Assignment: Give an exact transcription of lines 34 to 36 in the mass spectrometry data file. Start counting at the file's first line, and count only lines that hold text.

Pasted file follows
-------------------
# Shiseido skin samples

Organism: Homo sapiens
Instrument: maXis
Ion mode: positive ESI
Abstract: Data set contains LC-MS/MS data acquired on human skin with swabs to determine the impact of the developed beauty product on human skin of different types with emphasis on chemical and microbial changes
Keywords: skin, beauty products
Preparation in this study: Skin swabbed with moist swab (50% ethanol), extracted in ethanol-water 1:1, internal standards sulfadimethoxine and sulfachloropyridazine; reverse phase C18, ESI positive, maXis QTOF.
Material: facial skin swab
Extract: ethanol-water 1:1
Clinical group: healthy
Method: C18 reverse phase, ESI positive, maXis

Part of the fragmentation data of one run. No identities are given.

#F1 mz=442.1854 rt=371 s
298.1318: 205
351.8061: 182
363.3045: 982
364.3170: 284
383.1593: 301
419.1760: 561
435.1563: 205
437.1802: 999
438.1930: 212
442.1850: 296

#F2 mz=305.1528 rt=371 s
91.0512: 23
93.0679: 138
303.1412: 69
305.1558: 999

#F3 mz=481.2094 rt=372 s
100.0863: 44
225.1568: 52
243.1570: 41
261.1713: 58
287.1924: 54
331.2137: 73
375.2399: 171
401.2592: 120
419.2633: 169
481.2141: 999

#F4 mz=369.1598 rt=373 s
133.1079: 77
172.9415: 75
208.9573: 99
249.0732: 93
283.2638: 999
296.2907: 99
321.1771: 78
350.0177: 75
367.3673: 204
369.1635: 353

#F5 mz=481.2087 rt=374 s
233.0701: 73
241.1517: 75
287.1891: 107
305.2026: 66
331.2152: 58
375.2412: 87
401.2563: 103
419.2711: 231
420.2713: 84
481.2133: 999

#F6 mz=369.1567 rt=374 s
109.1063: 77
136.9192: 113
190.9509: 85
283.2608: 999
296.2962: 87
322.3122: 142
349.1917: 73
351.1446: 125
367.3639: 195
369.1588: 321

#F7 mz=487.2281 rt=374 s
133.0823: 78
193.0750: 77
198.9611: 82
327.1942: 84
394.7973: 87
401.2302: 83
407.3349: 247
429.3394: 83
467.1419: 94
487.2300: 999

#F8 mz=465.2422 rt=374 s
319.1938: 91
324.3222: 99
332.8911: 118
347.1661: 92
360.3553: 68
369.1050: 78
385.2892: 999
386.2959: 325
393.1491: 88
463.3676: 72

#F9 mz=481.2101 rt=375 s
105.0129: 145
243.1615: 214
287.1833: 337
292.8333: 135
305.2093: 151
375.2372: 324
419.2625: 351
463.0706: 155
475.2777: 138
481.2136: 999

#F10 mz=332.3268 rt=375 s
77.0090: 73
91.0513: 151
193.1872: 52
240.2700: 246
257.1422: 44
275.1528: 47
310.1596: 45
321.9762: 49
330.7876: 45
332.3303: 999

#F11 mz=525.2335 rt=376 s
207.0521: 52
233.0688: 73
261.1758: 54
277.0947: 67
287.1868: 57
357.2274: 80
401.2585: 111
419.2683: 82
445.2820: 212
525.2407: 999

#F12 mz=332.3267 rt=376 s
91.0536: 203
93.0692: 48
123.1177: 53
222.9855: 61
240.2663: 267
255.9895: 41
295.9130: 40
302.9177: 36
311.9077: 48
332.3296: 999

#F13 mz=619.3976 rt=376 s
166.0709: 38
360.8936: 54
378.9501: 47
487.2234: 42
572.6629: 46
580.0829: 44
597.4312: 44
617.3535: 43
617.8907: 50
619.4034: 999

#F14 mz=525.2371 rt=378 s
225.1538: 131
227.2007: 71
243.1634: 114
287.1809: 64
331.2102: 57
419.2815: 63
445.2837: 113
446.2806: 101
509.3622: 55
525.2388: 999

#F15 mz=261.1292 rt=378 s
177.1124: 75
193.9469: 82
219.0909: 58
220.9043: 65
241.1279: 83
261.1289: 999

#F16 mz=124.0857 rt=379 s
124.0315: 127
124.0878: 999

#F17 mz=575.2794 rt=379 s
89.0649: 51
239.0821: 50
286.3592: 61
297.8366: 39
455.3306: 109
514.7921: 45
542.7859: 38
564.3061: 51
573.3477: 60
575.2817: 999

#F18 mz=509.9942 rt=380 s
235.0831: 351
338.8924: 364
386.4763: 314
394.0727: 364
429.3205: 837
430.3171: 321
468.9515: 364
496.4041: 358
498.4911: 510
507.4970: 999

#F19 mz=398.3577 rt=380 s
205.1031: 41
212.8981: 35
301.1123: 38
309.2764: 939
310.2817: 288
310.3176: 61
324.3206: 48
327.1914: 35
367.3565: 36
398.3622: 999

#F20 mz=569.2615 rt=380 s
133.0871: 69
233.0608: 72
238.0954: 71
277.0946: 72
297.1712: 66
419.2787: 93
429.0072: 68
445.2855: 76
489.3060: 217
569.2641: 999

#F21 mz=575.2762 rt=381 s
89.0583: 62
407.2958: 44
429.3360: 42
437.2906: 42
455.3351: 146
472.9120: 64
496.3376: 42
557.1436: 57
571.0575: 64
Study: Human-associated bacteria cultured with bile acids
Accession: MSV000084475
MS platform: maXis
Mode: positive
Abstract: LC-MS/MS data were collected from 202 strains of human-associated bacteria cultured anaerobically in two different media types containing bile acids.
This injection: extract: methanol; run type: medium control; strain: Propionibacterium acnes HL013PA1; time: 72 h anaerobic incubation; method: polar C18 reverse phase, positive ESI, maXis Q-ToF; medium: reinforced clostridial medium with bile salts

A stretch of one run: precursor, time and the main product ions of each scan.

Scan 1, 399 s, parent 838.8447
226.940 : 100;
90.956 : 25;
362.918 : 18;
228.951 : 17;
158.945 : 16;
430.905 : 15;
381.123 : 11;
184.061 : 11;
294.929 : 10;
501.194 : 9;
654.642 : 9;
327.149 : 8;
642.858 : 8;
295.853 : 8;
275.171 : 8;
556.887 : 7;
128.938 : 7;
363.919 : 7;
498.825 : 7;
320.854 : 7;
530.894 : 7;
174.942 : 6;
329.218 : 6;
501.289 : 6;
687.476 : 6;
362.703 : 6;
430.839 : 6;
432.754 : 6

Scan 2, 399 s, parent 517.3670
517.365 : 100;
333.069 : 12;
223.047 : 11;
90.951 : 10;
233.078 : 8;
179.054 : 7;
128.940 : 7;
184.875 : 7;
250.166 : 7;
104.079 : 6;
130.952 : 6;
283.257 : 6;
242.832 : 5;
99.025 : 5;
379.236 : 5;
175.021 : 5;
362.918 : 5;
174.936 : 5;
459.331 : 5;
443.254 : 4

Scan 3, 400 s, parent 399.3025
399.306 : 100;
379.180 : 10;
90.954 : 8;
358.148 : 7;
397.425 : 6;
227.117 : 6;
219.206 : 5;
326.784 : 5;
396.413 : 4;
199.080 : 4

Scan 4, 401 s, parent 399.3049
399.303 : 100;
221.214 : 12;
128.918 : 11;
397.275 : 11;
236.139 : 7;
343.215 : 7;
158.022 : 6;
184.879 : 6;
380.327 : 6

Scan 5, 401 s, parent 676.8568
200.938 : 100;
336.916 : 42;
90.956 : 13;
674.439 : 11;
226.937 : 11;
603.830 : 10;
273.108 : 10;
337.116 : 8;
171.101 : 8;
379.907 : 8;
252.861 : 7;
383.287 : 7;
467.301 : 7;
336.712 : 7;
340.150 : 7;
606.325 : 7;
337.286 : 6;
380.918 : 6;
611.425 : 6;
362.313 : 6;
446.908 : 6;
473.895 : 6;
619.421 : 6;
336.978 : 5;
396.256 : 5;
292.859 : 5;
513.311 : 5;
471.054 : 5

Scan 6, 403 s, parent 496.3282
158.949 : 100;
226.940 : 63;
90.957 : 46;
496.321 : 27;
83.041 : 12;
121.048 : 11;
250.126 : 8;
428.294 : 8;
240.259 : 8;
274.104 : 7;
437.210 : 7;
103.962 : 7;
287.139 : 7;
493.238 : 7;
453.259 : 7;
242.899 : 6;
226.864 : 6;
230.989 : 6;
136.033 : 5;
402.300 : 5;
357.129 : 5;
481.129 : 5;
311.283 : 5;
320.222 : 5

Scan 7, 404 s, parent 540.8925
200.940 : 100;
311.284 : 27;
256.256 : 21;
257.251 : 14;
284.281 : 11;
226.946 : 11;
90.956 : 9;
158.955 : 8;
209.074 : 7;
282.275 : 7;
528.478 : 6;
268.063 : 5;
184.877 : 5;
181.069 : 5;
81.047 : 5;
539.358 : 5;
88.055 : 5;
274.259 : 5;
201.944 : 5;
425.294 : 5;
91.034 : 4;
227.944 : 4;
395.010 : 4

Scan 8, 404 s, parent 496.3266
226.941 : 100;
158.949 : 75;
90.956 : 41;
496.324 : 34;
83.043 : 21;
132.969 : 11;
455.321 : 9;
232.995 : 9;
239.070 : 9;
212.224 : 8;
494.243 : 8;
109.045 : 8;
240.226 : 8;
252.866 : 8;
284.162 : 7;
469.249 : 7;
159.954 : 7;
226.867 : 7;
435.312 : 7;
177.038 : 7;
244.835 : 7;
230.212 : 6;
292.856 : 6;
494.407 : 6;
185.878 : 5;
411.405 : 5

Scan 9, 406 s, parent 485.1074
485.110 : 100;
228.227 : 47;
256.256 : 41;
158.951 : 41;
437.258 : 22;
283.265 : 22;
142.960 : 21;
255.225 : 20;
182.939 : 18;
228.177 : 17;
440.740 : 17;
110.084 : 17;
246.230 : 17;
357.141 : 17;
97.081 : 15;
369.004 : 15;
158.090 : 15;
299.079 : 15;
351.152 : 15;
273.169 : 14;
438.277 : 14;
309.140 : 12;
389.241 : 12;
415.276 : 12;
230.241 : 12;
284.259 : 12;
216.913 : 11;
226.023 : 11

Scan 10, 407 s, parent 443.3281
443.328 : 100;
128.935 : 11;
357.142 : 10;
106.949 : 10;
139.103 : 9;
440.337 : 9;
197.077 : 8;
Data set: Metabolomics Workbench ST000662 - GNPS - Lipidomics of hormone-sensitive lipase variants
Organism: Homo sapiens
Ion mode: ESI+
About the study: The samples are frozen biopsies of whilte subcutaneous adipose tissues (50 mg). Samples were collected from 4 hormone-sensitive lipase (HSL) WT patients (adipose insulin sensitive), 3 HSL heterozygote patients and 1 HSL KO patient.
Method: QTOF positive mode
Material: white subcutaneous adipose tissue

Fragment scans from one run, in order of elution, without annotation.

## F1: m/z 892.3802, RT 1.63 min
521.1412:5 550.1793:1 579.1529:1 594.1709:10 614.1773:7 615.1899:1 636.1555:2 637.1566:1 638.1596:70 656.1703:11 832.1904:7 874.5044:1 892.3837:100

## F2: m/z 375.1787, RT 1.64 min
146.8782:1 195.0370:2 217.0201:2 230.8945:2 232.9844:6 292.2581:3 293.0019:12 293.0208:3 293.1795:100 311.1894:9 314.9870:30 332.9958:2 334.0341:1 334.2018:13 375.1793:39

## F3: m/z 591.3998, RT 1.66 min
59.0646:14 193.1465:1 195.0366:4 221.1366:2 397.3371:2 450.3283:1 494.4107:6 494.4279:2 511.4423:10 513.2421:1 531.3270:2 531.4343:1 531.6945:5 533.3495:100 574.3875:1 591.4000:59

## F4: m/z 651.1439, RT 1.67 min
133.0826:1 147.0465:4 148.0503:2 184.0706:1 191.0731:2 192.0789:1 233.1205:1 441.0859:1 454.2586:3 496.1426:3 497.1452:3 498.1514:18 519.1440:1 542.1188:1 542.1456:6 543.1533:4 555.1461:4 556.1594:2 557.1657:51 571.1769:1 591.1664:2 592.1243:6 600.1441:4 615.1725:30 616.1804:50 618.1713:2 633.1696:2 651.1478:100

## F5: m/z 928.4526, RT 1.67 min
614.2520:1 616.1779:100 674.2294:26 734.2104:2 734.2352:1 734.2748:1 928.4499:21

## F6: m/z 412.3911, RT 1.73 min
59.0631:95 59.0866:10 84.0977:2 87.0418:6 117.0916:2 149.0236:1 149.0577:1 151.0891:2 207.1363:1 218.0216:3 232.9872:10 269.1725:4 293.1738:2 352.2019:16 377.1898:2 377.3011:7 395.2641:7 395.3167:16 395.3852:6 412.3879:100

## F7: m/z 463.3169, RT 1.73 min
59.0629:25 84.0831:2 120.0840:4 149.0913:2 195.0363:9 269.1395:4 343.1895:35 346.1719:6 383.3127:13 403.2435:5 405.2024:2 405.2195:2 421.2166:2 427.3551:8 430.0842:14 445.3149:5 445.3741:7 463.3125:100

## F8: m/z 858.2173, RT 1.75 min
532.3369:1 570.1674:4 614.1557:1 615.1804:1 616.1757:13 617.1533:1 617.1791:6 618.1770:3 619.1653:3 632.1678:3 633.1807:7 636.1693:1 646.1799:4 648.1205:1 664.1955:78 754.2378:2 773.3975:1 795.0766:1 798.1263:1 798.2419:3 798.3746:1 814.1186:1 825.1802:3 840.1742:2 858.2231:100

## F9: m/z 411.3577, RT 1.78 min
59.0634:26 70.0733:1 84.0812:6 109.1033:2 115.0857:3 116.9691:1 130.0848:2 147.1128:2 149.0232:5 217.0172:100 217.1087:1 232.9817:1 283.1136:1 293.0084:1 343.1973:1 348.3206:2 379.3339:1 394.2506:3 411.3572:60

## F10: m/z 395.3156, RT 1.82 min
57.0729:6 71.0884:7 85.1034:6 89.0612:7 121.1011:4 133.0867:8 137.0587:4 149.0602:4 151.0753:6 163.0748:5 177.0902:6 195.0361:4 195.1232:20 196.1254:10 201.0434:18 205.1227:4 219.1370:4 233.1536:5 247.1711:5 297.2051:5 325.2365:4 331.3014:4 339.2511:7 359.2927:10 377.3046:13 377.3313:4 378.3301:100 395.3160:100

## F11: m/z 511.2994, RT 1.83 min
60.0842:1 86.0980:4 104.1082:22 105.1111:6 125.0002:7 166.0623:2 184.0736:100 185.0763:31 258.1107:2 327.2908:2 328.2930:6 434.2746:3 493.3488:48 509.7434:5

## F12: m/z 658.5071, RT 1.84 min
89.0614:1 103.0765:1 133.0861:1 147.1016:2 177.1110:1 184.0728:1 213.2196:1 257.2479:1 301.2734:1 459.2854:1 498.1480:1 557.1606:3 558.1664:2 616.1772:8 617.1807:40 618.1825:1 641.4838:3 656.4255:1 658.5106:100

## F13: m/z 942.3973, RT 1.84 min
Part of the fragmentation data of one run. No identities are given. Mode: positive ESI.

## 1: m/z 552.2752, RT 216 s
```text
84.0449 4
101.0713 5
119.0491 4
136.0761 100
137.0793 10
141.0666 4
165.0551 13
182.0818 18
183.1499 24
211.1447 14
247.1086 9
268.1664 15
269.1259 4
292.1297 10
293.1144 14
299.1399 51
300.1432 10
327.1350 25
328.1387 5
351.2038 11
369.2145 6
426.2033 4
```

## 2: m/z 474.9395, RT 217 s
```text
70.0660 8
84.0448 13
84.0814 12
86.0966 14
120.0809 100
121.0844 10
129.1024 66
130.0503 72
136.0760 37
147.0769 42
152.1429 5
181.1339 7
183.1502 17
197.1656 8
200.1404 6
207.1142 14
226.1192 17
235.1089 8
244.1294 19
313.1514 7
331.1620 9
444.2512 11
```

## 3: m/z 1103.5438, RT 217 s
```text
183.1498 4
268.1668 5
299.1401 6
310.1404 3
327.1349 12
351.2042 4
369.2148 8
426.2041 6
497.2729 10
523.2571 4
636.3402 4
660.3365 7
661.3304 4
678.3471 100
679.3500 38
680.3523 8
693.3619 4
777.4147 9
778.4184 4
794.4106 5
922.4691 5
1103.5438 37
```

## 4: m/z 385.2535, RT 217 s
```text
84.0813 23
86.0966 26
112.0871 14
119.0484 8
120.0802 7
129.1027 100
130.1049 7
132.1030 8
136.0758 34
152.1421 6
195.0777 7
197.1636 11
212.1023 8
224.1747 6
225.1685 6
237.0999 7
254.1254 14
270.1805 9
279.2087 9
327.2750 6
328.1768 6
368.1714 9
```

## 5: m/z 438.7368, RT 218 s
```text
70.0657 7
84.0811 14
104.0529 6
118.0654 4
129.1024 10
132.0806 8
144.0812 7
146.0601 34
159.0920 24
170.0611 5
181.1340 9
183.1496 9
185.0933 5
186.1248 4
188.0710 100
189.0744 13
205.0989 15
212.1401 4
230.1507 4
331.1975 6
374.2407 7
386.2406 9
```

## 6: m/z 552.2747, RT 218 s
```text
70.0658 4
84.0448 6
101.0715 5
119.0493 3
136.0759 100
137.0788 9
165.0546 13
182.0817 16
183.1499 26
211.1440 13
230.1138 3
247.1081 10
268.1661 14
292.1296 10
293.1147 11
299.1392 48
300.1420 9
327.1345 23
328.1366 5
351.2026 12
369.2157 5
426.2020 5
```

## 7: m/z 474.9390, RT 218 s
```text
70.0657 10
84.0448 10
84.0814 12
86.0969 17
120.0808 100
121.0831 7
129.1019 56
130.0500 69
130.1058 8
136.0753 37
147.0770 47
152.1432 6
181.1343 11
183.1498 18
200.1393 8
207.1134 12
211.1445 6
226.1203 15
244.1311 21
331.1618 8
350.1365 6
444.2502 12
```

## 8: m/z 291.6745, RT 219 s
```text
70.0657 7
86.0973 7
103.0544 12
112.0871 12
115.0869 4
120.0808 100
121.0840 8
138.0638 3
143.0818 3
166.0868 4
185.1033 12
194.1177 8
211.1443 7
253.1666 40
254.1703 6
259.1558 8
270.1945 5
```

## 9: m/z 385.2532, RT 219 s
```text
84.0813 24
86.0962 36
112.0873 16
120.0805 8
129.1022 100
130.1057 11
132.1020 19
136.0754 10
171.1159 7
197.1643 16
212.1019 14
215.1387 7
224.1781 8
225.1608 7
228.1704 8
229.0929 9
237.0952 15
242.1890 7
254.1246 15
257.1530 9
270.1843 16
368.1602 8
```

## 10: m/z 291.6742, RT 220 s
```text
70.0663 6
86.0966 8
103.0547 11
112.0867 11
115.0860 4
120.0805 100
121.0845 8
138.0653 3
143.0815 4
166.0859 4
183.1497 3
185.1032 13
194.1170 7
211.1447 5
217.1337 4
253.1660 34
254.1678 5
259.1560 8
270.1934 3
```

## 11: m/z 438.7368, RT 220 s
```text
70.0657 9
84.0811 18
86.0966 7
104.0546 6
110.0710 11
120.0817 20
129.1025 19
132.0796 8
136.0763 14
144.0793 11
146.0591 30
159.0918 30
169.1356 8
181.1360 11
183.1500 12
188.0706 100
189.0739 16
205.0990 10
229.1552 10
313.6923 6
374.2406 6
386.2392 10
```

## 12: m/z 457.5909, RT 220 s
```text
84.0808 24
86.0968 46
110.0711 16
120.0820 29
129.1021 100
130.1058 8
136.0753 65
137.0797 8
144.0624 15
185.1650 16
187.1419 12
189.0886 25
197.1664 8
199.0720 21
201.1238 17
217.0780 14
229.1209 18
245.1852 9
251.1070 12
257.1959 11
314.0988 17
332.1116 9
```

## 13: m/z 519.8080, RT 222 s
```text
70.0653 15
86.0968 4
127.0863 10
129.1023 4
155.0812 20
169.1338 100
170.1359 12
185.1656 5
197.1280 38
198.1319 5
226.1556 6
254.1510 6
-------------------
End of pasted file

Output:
287.1924: 54
331.2137: 73
375.2399: 171